Tag Archives: air traffic controllers cyber threat

‘Unrelenting’ cyber threats rising, warns government

Industries targeted. by cyber hackers image ACSC www.intelagencies.com

Industries targeted. Photo: ACSC

Cyber threats are on the rise and becoming more difficult to defend, with businesses increasingly targeted by cyber criminals, an alarming new report from the nation’s top security brass warns.

The inaugural Australian Cyber Security Centre report – collated by the Australian Federal Police, the Australian Security Intelligence Organisation, the Defence Intelligence Organisation, the Australian Crime Commission, the Computer Emergency Response Team (CERT) Australia and the Australian Signals Directorate – tips the cost of these rising threats at more than $1 billion annually and rising.

Cyber attacks reported to the ASD leapt from 313 in 2011 to 1131 in 2014, while CERT responded to 11,073 threats to businesses in 2014.

Incidents responded to by ASD image ACSC www.intelagencies.com

The agencies conceded there were “gaps in our understanding of the extent and nature of malicious activity”, particularly in the private sector.

Clive Lines, Australian Cyber Security Centre co-ordinator, said the report demonstrated that the cyber threat to Australian organisations were “undeniable, unrelenting” and continuing to grow.

The five sectors most at risk of cyber attack were energy, banking, communications, defence and transport.

The number, type and sophistication of cyber threats was increasing in Australia, making detection and response more difficult, the report said.

Confirmed compromises against Australian government systems have fallen since 2012, however.

The report warned of worrying trends including the rise of “cybercrime-as-a-service”, where those inexperienced in the dark arts of the web could simply hire others to commit a cyber crime for them.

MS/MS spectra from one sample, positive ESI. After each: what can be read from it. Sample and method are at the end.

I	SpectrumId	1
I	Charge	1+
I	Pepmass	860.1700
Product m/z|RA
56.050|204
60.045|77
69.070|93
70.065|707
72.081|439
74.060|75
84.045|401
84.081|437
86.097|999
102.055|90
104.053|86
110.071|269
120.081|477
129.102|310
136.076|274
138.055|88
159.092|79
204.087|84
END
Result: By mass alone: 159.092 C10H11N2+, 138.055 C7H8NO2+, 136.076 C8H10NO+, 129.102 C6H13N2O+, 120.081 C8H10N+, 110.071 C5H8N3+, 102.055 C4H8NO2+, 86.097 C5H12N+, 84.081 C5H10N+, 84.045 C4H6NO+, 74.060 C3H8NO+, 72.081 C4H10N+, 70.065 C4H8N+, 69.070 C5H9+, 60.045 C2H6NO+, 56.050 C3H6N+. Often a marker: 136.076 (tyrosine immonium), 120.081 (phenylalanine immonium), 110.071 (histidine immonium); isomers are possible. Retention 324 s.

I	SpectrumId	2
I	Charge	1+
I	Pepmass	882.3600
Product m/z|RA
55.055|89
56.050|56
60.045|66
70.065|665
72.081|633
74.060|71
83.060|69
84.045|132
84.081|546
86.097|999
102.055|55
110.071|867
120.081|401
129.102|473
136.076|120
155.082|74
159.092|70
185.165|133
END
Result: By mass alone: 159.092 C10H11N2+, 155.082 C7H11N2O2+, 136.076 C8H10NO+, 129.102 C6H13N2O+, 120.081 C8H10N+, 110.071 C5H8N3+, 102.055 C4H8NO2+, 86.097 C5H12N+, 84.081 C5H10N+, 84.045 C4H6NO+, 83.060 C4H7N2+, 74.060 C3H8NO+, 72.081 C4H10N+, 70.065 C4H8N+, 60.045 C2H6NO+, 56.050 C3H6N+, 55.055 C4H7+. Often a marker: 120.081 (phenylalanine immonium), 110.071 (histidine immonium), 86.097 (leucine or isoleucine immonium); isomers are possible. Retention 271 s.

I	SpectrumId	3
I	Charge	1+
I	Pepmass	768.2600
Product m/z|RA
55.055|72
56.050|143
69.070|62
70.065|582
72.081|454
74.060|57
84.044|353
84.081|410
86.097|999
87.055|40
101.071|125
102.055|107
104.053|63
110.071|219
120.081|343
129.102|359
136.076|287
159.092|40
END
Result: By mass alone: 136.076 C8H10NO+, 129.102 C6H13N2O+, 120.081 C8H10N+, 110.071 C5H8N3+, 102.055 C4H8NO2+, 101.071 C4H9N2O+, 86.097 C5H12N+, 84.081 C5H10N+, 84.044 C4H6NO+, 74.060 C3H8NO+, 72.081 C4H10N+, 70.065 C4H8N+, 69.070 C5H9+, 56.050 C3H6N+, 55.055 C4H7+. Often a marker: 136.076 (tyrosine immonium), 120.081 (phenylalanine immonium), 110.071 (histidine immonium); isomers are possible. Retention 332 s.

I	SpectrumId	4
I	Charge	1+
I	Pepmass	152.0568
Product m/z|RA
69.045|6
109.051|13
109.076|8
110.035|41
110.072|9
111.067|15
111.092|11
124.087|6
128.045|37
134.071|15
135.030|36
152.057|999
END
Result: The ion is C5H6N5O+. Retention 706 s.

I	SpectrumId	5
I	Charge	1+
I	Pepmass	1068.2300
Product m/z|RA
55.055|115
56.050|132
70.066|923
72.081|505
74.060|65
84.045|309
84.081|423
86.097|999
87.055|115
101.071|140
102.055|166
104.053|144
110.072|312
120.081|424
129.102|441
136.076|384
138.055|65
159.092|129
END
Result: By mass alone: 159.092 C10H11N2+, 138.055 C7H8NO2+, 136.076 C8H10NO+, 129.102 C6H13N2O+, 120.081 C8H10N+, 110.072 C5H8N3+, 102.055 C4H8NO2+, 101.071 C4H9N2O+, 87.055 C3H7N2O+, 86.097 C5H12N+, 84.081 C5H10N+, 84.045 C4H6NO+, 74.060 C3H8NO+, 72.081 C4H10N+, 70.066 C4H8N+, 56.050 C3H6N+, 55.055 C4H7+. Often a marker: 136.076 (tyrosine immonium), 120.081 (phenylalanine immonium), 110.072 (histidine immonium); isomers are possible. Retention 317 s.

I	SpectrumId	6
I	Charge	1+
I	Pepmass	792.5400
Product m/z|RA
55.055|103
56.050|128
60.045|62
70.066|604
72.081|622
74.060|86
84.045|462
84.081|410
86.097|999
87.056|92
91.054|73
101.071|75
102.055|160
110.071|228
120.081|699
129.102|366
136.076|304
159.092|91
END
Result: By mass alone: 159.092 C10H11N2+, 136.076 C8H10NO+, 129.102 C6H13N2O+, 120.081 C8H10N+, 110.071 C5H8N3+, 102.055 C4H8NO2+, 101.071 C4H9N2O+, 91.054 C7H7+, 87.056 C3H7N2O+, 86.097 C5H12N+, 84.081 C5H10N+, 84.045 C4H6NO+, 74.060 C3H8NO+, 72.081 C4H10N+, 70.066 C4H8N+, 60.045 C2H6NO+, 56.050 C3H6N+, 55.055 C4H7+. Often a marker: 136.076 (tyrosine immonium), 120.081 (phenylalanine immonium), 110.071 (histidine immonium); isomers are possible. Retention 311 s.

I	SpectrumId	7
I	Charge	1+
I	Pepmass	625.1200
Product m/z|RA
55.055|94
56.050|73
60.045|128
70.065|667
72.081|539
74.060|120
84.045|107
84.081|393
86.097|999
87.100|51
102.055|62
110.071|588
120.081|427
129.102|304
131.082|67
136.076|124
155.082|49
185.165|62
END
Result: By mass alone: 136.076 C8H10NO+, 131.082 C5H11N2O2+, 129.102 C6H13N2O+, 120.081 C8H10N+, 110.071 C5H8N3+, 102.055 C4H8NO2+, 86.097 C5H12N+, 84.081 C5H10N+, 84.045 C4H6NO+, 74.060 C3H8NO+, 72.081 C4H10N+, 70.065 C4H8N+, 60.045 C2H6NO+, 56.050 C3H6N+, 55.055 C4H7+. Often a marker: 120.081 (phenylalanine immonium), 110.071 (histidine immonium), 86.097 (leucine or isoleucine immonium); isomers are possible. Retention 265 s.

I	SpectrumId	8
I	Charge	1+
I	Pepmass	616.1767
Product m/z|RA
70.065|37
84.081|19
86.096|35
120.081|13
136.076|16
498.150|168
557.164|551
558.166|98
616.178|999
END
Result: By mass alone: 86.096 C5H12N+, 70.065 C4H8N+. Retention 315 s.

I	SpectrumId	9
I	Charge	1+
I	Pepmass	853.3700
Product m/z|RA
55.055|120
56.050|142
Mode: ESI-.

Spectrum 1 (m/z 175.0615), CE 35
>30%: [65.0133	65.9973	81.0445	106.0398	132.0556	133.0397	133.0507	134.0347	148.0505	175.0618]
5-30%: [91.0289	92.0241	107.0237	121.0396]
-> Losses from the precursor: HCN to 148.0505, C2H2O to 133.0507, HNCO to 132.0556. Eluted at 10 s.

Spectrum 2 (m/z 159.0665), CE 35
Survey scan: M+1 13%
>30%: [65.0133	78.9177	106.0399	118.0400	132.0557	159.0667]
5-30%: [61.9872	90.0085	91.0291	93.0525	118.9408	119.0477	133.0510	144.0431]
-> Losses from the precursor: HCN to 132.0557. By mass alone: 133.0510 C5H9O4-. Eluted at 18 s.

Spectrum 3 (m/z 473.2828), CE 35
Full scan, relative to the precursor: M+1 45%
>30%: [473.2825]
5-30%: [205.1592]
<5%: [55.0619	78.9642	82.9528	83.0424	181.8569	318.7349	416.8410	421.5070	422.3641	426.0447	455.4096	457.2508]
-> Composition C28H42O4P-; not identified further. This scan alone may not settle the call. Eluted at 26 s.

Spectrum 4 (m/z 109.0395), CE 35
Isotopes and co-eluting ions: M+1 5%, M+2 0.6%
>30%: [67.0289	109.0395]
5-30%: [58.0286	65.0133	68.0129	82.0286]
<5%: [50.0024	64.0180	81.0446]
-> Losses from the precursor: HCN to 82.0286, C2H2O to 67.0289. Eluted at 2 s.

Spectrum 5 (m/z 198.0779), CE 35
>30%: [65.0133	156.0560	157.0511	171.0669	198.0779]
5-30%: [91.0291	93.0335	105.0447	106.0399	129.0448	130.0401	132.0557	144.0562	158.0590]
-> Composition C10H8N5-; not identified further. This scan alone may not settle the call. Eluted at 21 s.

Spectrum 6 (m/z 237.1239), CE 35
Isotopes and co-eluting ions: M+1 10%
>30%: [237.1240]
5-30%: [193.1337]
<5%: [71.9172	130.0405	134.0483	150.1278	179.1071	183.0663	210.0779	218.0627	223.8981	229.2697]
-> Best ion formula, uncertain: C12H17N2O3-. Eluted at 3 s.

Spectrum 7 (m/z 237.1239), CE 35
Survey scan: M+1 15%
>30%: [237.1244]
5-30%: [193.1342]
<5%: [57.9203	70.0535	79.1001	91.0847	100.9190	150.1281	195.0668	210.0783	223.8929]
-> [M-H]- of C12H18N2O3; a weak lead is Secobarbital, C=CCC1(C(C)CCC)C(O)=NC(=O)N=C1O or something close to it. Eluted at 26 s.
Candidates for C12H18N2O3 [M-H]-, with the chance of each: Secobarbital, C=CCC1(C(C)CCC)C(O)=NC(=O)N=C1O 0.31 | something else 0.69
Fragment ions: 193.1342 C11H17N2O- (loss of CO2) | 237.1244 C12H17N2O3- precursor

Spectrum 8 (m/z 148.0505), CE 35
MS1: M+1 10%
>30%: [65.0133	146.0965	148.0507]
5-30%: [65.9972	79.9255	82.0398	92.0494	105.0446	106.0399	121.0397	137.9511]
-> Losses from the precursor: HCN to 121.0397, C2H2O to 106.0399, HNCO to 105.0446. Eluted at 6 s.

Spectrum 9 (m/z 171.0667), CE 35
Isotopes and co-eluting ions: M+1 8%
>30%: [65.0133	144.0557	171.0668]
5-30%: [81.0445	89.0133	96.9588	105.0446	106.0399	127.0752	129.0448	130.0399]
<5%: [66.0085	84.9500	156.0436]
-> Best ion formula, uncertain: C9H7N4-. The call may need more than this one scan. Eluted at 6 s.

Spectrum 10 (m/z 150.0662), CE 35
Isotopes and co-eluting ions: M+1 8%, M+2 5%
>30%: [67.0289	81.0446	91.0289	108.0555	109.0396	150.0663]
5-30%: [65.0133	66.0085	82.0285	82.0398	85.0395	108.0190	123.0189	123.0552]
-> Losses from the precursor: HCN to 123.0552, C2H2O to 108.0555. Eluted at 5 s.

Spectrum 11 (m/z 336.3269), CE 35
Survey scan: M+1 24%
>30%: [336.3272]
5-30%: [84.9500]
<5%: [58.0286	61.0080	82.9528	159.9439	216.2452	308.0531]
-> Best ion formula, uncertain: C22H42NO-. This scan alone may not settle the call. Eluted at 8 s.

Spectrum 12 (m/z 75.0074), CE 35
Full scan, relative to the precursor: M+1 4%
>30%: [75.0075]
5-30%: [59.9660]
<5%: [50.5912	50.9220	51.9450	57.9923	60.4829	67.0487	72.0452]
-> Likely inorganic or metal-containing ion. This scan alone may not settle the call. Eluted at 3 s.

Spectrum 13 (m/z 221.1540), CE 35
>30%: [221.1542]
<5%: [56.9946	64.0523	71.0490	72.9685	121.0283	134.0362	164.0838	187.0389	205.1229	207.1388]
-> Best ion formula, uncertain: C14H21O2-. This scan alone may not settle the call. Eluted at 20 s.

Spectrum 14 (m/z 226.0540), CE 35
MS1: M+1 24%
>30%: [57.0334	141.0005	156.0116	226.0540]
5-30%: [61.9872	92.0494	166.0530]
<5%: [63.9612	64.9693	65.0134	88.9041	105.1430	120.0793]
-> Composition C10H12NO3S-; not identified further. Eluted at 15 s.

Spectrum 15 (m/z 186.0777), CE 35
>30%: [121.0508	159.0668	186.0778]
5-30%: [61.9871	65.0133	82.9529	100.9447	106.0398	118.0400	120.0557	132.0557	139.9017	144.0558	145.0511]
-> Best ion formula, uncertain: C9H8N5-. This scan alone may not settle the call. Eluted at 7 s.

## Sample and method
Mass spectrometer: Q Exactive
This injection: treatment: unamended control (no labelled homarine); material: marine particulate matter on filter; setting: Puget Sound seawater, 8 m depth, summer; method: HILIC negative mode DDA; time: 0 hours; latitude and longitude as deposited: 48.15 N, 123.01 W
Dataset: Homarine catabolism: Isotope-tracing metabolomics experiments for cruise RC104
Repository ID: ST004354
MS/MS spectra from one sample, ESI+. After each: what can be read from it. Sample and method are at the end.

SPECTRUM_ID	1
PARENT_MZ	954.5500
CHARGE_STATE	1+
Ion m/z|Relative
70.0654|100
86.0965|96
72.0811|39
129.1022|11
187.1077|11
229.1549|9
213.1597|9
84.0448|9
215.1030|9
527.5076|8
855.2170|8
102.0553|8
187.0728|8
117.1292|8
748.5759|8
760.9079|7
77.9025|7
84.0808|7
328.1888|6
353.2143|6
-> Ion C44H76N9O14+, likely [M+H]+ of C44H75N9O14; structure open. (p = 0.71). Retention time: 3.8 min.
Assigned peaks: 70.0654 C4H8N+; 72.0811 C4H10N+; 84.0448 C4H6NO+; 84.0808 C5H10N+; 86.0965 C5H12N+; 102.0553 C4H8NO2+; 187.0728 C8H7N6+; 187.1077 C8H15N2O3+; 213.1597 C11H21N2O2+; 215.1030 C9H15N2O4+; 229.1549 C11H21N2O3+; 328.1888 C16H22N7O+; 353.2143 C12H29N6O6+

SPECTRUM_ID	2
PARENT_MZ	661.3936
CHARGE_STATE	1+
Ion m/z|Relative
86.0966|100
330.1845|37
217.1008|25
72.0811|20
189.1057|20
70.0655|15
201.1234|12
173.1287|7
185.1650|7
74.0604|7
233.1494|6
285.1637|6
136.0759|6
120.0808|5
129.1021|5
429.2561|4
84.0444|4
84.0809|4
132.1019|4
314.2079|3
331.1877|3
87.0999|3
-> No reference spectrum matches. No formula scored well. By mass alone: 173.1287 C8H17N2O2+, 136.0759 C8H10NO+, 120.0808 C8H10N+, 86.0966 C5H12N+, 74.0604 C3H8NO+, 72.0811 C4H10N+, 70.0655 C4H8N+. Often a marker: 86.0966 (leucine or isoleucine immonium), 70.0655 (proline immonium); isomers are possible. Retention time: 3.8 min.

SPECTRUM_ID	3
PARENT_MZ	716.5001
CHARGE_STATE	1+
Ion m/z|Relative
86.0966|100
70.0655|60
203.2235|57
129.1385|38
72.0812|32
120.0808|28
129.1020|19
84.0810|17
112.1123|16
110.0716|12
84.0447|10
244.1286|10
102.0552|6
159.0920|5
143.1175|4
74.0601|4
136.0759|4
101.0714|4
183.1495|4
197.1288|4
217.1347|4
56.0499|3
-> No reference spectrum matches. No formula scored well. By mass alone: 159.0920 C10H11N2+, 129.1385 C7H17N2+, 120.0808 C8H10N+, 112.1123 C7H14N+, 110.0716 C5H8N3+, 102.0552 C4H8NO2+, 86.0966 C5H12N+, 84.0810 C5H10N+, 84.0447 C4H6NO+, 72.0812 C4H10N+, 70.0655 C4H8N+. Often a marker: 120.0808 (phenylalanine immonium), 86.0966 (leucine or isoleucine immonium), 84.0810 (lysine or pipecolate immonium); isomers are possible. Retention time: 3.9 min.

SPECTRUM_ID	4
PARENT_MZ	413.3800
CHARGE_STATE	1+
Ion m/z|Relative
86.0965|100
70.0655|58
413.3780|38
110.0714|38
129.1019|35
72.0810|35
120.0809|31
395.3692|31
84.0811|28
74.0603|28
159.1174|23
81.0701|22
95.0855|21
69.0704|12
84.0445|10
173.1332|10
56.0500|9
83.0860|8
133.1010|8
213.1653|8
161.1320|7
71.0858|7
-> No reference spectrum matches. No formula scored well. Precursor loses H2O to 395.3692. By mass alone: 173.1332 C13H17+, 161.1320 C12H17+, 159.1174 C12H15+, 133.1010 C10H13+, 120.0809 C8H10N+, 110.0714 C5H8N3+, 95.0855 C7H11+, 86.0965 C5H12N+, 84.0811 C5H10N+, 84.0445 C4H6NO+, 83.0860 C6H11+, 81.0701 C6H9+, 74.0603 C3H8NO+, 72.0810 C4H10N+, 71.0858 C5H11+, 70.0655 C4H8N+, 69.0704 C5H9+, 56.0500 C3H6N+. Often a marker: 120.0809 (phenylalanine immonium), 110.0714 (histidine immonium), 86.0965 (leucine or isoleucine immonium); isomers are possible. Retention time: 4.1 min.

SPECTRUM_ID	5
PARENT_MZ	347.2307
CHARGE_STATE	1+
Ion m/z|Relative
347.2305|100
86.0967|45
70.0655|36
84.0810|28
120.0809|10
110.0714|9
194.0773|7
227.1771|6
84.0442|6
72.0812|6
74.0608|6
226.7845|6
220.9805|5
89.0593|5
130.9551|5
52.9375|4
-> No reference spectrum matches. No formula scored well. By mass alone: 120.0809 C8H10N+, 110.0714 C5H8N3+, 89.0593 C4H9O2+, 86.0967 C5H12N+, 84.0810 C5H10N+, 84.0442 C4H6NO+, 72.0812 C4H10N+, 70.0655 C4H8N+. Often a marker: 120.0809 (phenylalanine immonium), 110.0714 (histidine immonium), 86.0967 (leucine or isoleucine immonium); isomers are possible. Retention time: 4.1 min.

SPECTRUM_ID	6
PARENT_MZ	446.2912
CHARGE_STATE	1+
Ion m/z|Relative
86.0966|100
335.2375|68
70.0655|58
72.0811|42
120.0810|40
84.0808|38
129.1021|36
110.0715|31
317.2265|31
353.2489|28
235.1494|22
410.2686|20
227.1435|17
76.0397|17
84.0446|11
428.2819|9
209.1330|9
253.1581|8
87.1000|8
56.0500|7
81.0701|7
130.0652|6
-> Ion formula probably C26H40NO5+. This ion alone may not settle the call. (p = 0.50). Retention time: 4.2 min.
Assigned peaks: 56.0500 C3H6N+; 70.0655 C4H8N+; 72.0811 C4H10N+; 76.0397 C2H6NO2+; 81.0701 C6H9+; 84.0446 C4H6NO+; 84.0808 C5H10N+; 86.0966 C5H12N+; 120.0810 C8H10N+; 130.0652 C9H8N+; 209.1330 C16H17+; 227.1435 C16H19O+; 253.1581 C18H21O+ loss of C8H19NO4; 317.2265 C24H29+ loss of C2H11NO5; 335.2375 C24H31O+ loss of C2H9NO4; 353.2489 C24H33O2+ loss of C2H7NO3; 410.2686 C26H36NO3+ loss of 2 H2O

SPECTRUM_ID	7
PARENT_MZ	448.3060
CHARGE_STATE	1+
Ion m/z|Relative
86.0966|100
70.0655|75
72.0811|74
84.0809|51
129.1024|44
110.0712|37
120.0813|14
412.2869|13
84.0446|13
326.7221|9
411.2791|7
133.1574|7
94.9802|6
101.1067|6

It detailed examples of how widely reported vulnerabilities such as Heartbleed and Shellshock had impacted a range of systems in Australia.

One alleged offender was charged with several counts of attempted unauthorised access to 12 Australian servers, after attempting to access sensitive data more than 360 times via the Heartbleed vulnerability.

The report warned complacency and compromise were options that “Australia cannot afford”, with the consequences of inadequate cyber security potentially including financial loss, reputational damage, intellectual property theft and disruption to business.

“Organisations must move now to implement cyber security measures to make Australia a harder target, increase the confidence of Australians when they are online, and maximise the benefits of the internet for Australian organisations,” it said.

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Henry Sapiecha

Rep. John Katko to FAA: Take steps to prevent cyberattacks on airplanes

Katko1-on airport security image www.intelagencies.com

U.S. Rep. John Katko is calling on the Federal Aviation Administration to address concerns that airplanes are vulnerable to cyberattacks after a Government Accountability Office report found a hacker could access the plane’s controls using its wireless Internet system. 

The GAO report said the FAA has taken action to protect its air traffic control systems, but the agency will continue to face challenges because it hasn’t implemented a model to help identify cybersecurity threats. And while the GAO acknowledges that the FAA has taken some steps to develop such a model, it hasn’t dedicated the funding or time needed to finalize the plan.

A co-requester of the report, Katko, R-Camillus, said GAO’s findings are “troubling.”

“This report exposes an enormous vulnerability in our system — that any traveler could gain unauthorized access to cockpit avionics systems from the cabin,” Katko, chairman of the House Homeland Security Subcommittee on Transportation Security, said in a statement.

“Nearly 14 years since 9/11, terrorists have adapted both to our airport security protocols and to the modern communication systems used in aircraft systems, requiring us to be agile and resourceful in ensuring airport and in-flight security.”

In its report, the GAO recommended that the FAA should assess the cost and time needed to develop a cyberthreat model and add the Office of Aviation Safety to the agency’s Cyber Security Steering Committee.

The GAO also advised that the FAA should develop a plan to implement revisions to federal cybersecurity standards.

“In light of the significant threats we face, I urge FAA to quickly implement the GAO’s latest recommendations to eliminate these vulnerabilities and prevent cyberattacks on aircrafts in flight,” Katko said.

According to the report, the FAA agreed to two of the recommendations. But the agency said the Office of Aviation Safety “is sufficiently involved in cybersecurity” and won’t be added to its Cyber Security Steering Committee.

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Henry Sapiecha